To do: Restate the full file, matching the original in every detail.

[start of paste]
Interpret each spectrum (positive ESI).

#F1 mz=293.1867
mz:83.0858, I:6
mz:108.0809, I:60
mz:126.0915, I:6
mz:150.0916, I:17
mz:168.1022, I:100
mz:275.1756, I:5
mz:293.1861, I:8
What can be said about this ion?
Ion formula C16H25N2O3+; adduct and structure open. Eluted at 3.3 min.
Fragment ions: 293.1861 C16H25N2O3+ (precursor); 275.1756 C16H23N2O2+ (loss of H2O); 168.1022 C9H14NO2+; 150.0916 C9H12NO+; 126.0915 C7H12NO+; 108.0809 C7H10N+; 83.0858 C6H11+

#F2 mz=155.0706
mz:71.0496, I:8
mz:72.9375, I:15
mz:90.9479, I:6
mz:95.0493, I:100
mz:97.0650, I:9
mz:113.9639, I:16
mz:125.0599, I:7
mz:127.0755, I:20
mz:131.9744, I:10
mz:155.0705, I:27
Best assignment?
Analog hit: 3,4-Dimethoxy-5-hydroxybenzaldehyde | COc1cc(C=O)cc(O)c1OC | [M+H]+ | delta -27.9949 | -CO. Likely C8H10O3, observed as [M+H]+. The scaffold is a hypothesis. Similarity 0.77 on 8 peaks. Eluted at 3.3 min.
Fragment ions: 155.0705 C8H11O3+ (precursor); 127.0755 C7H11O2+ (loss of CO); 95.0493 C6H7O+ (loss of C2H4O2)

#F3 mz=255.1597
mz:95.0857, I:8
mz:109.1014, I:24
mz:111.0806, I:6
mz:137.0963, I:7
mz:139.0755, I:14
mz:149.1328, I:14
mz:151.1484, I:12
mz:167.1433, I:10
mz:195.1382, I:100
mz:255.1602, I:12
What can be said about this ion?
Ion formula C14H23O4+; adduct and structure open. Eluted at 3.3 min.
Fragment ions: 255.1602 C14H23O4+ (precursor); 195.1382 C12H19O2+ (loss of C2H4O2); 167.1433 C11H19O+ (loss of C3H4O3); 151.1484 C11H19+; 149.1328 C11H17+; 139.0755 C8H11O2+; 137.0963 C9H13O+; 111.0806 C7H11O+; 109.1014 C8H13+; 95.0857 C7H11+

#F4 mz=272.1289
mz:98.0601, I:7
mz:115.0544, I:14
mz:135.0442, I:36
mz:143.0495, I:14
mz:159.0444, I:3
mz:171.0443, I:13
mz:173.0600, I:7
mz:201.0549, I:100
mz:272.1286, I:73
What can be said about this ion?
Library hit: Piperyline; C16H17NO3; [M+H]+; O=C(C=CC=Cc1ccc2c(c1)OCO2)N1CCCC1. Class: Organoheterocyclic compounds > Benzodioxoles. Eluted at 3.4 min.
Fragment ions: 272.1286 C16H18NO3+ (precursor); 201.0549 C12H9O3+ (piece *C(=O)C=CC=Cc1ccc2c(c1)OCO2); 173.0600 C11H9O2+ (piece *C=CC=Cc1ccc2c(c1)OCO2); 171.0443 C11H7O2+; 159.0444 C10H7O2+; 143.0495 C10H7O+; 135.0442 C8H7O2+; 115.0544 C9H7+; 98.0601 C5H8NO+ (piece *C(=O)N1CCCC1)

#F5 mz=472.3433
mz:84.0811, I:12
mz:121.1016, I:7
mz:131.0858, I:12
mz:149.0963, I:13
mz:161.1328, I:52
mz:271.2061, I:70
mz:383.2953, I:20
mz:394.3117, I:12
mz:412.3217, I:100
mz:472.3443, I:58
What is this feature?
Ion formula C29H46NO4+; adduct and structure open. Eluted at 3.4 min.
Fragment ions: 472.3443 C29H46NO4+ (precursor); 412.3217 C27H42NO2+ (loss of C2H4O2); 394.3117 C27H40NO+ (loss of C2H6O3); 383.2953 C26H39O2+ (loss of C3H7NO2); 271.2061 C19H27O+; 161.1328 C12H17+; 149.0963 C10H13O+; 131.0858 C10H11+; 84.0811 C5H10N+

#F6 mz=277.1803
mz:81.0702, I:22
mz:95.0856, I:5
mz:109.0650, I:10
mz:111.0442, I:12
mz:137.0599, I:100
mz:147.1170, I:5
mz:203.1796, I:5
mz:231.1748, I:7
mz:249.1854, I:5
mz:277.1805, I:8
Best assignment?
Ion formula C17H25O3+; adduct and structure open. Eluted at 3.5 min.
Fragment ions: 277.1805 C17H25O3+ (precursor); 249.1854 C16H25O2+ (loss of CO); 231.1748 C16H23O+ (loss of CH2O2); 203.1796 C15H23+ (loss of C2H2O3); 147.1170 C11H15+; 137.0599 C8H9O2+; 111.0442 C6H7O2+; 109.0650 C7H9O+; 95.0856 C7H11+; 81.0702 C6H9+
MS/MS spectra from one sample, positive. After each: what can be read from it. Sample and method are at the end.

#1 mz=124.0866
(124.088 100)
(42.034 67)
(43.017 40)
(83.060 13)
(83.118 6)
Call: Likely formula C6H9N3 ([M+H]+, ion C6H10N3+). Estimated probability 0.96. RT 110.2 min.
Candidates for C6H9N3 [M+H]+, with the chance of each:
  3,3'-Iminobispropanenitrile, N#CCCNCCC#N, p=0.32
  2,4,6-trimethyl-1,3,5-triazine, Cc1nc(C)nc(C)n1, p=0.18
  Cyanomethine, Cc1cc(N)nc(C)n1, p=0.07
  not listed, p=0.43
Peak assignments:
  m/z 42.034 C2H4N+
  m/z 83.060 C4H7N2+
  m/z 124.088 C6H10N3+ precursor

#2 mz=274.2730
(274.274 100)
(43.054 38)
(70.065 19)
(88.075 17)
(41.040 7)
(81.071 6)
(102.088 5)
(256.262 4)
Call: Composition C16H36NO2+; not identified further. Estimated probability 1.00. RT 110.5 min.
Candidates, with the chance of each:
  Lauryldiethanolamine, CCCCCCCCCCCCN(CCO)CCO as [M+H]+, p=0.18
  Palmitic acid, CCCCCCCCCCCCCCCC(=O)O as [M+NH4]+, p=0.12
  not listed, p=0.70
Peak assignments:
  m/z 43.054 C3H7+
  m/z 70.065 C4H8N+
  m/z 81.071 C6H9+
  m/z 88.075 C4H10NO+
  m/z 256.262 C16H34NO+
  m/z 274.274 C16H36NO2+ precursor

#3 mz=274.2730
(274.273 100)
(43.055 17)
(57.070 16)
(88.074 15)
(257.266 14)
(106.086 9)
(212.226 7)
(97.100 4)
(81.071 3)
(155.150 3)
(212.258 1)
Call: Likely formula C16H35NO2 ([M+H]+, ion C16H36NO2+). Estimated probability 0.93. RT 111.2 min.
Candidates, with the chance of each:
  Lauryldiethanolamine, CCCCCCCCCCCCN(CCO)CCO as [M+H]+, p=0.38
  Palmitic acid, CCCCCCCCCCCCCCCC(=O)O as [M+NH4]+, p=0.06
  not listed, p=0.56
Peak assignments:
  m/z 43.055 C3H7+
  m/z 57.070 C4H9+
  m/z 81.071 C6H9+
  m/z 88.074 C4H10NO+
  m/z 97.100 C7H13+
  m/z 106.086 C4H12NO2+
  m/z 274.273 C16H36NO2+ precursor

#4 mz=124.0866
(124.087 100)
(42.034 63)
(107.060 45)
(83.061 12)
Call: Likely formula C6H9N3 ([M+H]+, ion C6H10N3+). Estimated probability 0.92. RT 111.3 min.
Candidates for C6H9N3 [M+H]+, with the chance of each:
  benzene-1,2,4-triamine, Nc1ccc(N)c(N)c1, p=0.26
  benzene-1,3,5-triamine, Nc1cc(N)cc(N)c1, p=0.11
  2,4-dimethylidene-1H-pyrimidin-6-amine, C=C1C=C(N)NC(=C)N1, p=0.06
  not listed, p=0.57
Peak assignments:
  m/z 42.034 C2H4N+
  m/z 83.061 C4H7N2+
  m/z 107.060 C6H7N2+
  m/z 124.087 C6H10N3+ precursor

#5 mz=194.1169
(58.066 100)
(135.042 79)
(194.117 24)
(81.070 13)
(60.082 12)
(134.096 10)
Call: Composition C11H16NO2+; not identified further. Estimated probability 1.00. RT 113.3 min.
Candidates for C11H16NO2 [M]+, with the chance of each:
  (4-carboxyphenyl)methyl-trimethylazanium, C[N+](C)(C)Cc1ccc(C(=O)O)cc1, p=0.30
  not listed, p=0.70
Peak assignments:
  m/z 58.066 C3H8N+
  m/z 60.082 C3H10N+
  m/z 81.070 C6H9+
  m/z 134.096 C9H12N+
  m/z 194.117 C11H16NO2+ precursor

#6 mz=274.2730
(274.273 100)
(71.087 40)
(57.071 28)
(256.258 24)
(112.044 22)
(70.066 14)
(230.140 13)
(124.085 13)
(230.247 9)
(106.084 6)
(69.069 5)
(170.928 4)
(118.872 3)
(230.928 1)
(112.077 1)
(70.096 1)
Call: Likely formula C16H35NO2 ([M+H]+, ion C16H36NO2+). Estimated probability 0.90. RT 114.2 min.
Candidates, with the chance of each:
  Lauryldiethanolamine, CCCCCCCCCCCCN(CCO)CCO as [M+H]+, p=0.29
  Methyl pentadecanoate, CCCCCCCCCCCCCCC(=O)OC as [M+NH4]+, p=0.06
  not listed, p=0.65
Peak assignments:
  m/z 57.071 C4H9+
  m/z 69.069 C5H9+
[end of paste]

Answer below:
Interpret each spectrum (positive ESI).

#F1 mz=293.1867
mz:83.0858, I:6
mz:108.0809, I:60
mz:126.0915, I:6
mz:150.0916, I:17
mz:168.1022, I:100
mz:275.1756, I:5
mz:293.1861, I:8
What can be said about this ion?
Ion formula C16H25N2O3+; adduct and structure open. Eluted at 3.3 min.
Fragment ions: 293.1861 C16H25N2O3+ (precursor); 275.1756 C16H23N2O2+ (loss of H2O); 168.1022 C9H14NO2+; 150.0916 C9H12NO+; 126.0915 C7H12NO+; 108.0809 C7H10N+; 83.0858 C6H11+

#F2 mz=155.0706
mz:71.0496, I:8
mz:72.9375, I:15
mz:90.9479, I:6
mz:95.0493, I:100
mz:97.0650, I:9
mz:113.9639, I:16
mz:125.0599, I:7
mz:127.0755, I:20
mz:131.9744, I:10
mz:155.0705, I:27
Best assignment?
Analog hit: 3,4-Dimethoxy-5-hydroxybenzaldehyde | COc1cc(C=O)cc(O)c1OC | [M+H]+ | delta -27.9949 | -CO. Likely C8H10O3, observed as [M+H]+. The scaffold is a hypothesis. Similarity 0.77 on 8 peaks. Eluted at 3.3 min.
Fragment ions: 155.0705 C8H11O3+ (precursor); 127.0755 C7H11O2+ (loss of CO); 95.0493 C6H7O+ (loss of C2H4O2)

#F3 mz=255.1597
mz:95.0857, I:8
mz:109.1014, I:24
mz:111.0806, I:6
mz:137.0963, I:7
mz:139.0755, I:14
mz:149.1328, I:14
mz:151.1484, I:12
mz:167.1433, I:10
mz:195.1382, I:100
mz:255.1602, I:12
What can be said about this ion?
Ion formula C14H23O4+; adduct and structure open. Eluted at 3.3 min.
Fragment ions: 255.1602 C14H23O4+ (precursor); 195.1382 C12H19O2+ (loss of C2H4O2); 167.1433 C11H19O+ (loss of C3H4O3); 151.1484 C11H19+; 149.1328 C11H17+; 139.0755 C8H11O2+; 137.0963 C9H13O+; 111.0806 C7H11O+; 109.1014 C8H13+; 95.0857 C7H11+

#F4 mz=272.1289
mz:98.0601, I:7
mz:115.0544, I:14
mz:135.0442, I:36
mz:143.0495, I:14
mz:159.0444, I:3
mz:171.0443, I:13
mz:173.0600, I:7
mz:201.0549, I:100
mz:272.1286, I:73
What can be said about this ion?
Library hit: Piperyline; C16H17NO3; [M+H]+; O=C(C=CC=Cc1ccc2c(c1)OCO2)N1CCCC1. Class: Organoheterocyclic compounds > Benzodioxoles. Eluted at 3.4 min.
Fragment ions: 272.1286 C16H18NO3+ (precursor); 201.0549 C12H9O3+ (piece *C(=O)C=CC=Cc1ccc2c(c1)OCO2); 173.0600 C11H9O2+ (piece *C=CC=Cc1ccc2c(c1)OCO2); 171.0443 C11H7O2+; 159.0444 C10H7O2+; 143.0495 C10H7O+; 135.0442 C8H7O2+; 115.0544 C9H7+; 98.0601 C5H8NO+ (piece *C(=O)N1CCCC1)

#F5 mz=472.3433
mz:84.0811, I:12
mz:121.1016, I:7
mz:131.0858, I:12
mz:149.0963, I:13
mz:161.1328, I:52
mz:271.2061, I:70
mz:383.2953, I:20
mz:394.3117, I:12
mz:412.3217, I:100
mz:472.3443, I:58
What is this feature?
Ion formula C29H46NO4+; adduct and structure open. Eluted at 3.4 min.
Fragment ions: 472.3443 C29H46NO4+ (precursor); 412.3217 C27H42NO2+ (loss of C2H4O2); 394.3117 C27H40NO+ (loss of C2H6O3); 383.2953 C26H39O2+ (loss of C3H7NO2); 271.2061 C19H27O+; 161.1328 C12H17+; 149.0963 C10H13O+; 131.0858 C10H11+; 84.0811 C5H10N+

#F6 mz=277.1803
mz:81.0702, I:22
mz:95.0856, I:5
mz:109.0650, I:10
mz:111.0442, I:12
mz:137.0599, I:100
mz:147.1170, I:5
mz:203.1796, I:5
mz:231.1748, I:7
mz:249.1854, I:5
mz:277.1805, I:8
Best assignment?
Ion formula C17H25O3+; adduct and structure open. Eluted at 3.5 min.
Fragment ions: 277.1805 C17H25O3+ (precursor); 249.1854 C16H25O2+ (loss of CO); 231.1748 C16H23O+ (loss of CH2O2); 203.1796 C15H23+ (loss of C2H2O3); 147.1170 C11H15+; 137.0599 C8H9O2+; 111.0442 C6H7O2+; 109.0650 C7H9O+; 95.0856 C7H11+; 81.0702 C6H9+
MS/MS spectra from one sample, positive. After each: what can be read from it. Sample and method are at the end.

#1 mz=124.0866
(124.088 100)
(42.034 67)
(43.017 40)
(83.060 13)
(83.118 6)
Call: Likely formula C6H9N3 ([M+H]+, ion C6H10N3+). Estimated probability 0.96. RT 110.2 min.
Candidates for C6H9N3 [M+H]+, with the chance of each:
  3,3'-Iminobispropanenitrile, N#CCCNCCC#N, p=0.32
  2,4,6-trimethyl-1,3,5-triazine, Cc1nc(C)nc(C)n1, p=0.18
  Cyanomethine, Cc1cc(N)nc(C)n1, p=0.07
  not listed, p=0.43
Peak assignments:
  m/z 42.034 C2H4N+
  m/z 83.060 C4H7N2+
  m/z 124.088 C6H10N3+ precursor

#2 mz=274.2730
(274.274 100)
(43.054 38)
(70.065 19)
(88.075 17)
(41.040 7)
(81.071 6)
(102.088 5)
(256.262 4)
Call: Composition C16H36NO2+; not identified further. Estimated probability 1.00. RT 110.5 min.
Candidates, with the chance of each:
  Lauryldiethanolamine, CCCCCCCCCCCCN(CCO)CCO as [M+H]+, p=0.18
  Palmitic acid, CCCCCCCCCCCCCCCC(=O)O as [M+NH4]+, p=0.12
  not listed, p=0.70
Peak assignments:
  m/z 43.054 C3H7+
  m/z 70.065 C4H8N+
  m/z 81.071 C6H9+
  m/z 88.075 C4H10NO+
  m/z 256.262 C16H34NO+
  m/z 274.274 C16H36NO2+ precursor

#3 mz=274.2730
(274.273 100)
(43.055 17)
(57.070 16)
(88.074 15)
(257.266 14)
(106.086 9)
(212.226 7)
(97.100 4)
(81.071 3)
(155.150 3)
(212.258 1)
Call: Likely formula C16H35NO2 ([M+H]+, ion C16H36NO2+). Estimated probability 0.93. RT 111.2 min.
Candidates, with the chance of each:
  Lauryldiethanolamine, CCCCCCCCCCCCN(CCO)CCO as [M+H]+, p=0.38
  Palmitic acid, CCCCCCCCCCCCCCCC(=O)O as [M+NH4]+, p=0.06
  not listed, p=0.56
Peak assignments:
  m/z 43.055 C3H7+
  m/z 57.070 C4H9+
  m/z 81.071 C6H9+
  m/z 88.074 C4H10NO+
  m/z 97.100 C7H13+
  m/z 106.086 C4H12NO2+
  m/z 274.273 C16H36NO2+ precursor

#4 mz=124.0866
(124.087 100)
(42.034 63)
(107.060 45)
(83.061 12)
Call: Likely formula C6H9N3 ([M+H]+, ion C6H10N3+). Estimated probability 0.92. RT 111.3 min.
Candidates for C6H9N3 [M+H]+, with the chance of each:
  benzene-1,2,4-triamine, Nc1ccc(N)c(N)c1, p=0.26
  benzene-1,3,5-triamine, Nc1cc(N)cc(N)c1, p=0.11
  2,4-dimethylidene-1H-pyrimidin-6-amine, C=C1C=C(N)NC(=C)N1, p=0.06
  not listed, p=0.57
Peak assignments:
  m/z 42.034 C2H4N+
  m/z 83.061 C4H7N2+
  m/z 107.060 C6H7N2+
  m/z 124.087 C6H10N3+ precursor

#5 mz=194.1169
(58.066 100)
(135.042 79)
(194.117 24)
(81.070 13)
(60.082 12)
(134.096 10)
Call: Composition C11H16NO2+; not identified further. Estimated probability 1.00. RT 113.3 min.
Candidates for C11H16NO2 [M]+, with the chance of each:
  (4-carboxyphenyl)methyl-trimethylazanium, C[N+](C)(C)Cc1ccc(C(=O)O)cc1, p=0.30
  not listed, p=0.70
Peak assignments:
  m/z 58.066 C3H8N+
  m/z 60.082 C3H10N+
  m/z 81.070 C6H9+
  m/z 134.096 C9H12N+
  m/z 194.117 C11H16NO2+ precursor

#6 mz=274.2730
(274.273 100)
(71.087 40)
(57.071 28)
(256.258 24)
(112.044 22)
(70.066 14)
(230.140 13)
(124.085 13)
(230.247 9)
(106.084 6)
(69.069 5)
(170.928 4)
(118.872 3)
(230.928 1)
(112.077 1)
(70.096 1)
Call: Likely formula C16H35NO2 ([M+H]+, ion C16H36NO2+). Estimated probability 0.90. RT 114.2 min.
Candidates, with the chance of each:
  Lauryldiethanolamine, CCCCCCCCCCCCN(CCO)CCO as [M+H]+, p=0.29
  Methyl pentadecanoate, CCCCCCCCCCCCCCC(=O)OC as [M+NH4]+, p=0.06
  not listed, p=0.65
Peak assignments:
  m/z 57.071 C4H9+
  m/z 69.069 C5H9+